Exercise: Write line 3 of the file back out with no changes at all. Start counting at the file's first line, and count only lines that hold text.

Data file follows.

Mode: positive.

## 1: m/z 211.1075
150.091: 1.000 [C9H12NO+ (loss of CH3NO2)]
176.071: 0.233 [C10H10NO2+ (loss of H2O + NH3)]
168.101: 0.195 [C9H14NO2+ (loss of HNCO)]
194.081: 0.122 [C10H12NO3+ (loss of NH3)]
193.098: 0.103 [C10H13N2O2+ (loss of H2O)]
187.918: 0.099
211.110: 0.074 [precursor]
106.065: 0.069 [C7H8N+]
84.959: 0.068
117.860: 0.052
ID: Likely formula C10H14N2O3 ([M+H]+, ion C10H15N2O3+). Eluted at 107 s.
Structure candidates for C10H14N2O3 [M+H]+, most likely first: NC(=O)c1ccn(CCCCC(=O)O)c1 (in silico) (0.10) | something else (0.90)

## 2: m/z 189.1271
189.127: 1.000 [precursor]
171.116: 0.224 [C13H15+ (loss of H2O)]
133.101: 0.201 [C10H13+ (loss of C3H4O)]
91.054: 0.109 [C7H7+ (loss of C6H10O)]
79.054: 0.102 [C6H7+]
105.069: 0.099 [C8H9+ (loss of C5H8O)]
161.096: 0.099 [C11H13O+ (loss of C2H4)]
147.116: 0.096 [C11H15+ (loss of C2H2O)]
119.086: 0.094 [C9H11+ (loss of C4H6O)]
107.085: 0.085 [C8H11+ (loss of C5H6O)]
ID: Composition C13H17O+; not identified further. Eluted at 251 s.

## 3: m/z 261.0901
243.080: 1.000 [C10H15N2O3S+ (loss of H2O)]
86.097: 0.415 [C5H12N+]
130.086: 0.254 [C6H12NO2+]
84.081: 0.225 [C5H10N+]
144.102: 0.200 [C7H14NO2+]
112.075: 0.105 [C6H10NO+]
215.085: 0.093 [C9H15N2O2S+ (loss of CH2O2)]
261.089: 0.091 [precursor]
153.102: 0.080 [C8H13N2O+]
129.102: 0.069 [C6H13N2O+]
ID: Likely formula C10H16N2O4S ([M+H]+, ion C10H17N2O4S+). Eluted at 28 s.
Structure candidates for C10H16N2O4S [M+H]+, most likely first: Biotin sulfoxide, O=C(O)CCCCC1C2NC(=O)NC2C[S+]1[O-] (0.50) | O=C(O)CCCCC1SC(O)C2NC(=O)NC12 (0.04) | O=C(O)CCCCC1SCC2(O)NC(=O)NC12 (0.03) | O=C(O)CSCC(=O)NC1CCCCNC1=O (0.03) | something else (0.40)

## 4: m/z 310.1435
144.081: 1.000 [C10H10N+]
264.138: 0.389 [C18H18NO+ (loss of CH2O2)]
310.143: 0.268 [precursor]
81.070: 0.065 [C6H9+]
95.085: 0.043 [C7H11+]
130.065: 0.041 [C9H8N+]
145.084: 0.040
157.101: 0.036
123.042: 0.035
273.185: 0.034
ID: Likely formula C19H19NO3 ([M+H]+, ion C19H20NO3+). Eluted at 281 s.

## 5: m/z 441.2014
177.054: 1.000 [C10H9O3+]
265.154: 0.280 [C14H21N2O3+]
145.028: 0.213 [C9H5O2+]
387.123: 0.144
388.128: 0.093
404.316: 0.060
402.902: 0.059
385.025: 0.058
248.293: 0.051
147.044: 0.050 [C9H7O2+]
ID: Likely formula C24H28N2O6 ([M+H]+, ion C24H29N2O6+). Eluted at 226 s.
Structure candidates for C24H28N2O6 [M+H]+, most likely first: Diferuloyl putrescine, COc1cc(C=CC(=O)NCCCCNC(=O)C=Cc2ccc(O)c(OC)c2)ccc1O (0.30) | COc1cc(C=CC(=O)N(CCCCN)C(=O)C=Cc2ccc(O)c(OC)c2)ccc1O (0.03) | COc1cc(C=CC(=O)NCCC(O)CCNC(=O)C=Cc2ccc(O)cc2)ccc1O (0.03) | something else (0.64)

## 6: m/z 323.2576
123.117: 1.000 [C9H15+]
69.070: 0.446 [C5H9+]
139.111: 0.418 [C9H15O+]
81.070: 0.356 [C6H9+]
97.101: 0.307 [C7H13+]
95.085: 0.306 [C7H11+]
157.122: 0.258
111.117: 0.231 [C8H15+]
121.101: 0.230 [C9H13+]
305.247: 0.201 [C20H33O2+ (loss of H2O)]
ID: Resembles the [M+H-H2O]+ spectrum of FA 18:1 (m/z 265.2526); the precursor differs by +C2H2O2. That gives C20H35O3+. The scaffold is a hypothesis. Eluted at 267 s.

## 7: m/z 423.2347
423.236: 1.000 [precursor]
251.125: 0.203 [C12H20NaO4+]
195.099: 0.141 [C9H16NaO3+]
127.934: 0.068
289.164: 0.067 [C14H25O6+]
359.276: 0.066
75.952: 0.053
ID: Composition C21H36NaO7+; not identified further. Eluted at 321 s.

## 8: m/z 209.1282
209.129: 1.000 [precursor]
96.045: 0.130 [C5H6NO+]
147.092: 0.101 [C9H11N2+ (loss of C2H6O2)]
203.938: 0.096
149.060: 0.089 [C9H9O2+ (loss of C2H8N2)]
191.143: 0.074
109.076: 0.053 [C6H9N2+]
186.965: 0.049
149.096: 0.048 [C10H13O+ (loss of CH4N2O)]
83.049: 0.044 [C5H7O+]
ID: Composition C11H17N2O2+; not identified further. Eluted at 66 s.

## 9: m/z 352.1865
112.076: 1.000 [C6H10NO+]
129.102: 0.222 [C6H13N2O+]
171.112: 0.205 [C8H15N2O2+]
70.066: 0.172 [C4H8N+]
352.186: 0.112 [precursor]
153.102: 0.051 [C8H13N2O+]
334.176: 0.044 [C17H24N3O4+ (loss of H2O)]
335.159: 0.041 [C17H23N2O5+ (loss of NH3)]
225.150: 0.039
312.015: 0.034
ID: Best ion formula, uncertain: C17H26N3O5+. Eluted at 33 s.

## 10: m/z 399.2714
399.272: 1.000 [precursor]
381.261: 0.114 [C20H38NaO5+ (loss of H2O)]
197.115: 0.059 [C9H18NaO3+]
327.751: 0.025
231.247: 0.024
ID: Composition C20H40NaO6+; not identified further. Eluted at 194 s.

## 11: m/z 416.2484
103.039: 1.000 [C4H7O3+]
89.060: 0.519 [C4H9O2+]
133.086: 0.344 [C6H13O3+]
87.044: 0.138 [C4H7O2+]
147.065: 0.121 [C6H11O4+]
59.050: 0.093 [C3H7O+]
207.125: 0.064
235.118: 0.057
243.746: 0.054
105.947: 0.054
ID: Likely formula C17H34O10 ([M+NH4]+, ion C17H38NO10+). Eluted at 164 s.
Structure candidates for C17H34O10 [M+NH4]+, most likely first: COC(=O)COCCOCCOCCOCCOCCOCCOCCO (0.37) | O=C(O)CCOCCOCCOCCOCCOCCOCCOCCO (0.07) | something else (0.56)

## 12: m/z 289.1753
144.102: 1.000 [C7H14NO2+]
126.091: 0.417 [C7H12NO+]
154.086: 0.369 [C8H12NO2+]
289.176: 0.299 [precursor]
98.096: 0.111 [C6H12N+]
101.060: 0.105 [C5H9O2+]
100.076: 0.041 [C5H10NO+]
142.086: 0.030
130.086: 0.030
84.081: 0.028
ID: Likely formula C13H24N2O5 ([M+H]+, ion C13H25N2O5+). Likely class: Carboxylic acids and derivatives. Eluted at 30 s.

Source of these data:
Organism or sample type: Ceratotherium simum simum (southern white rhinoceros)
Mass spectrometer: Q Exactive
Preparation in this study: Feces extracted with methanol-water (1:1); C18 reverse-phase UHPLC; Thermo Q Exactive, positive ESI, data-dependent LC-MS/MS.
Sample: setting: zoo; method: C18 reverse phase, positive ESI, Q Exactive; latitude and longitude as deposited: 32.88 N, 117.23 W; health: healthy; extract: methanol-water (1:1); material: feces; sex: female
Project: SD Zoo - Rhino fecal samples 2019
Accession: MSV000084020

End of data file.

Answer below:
150.091: 1.000 [C9H12NO+ (loss of CH3NO2)]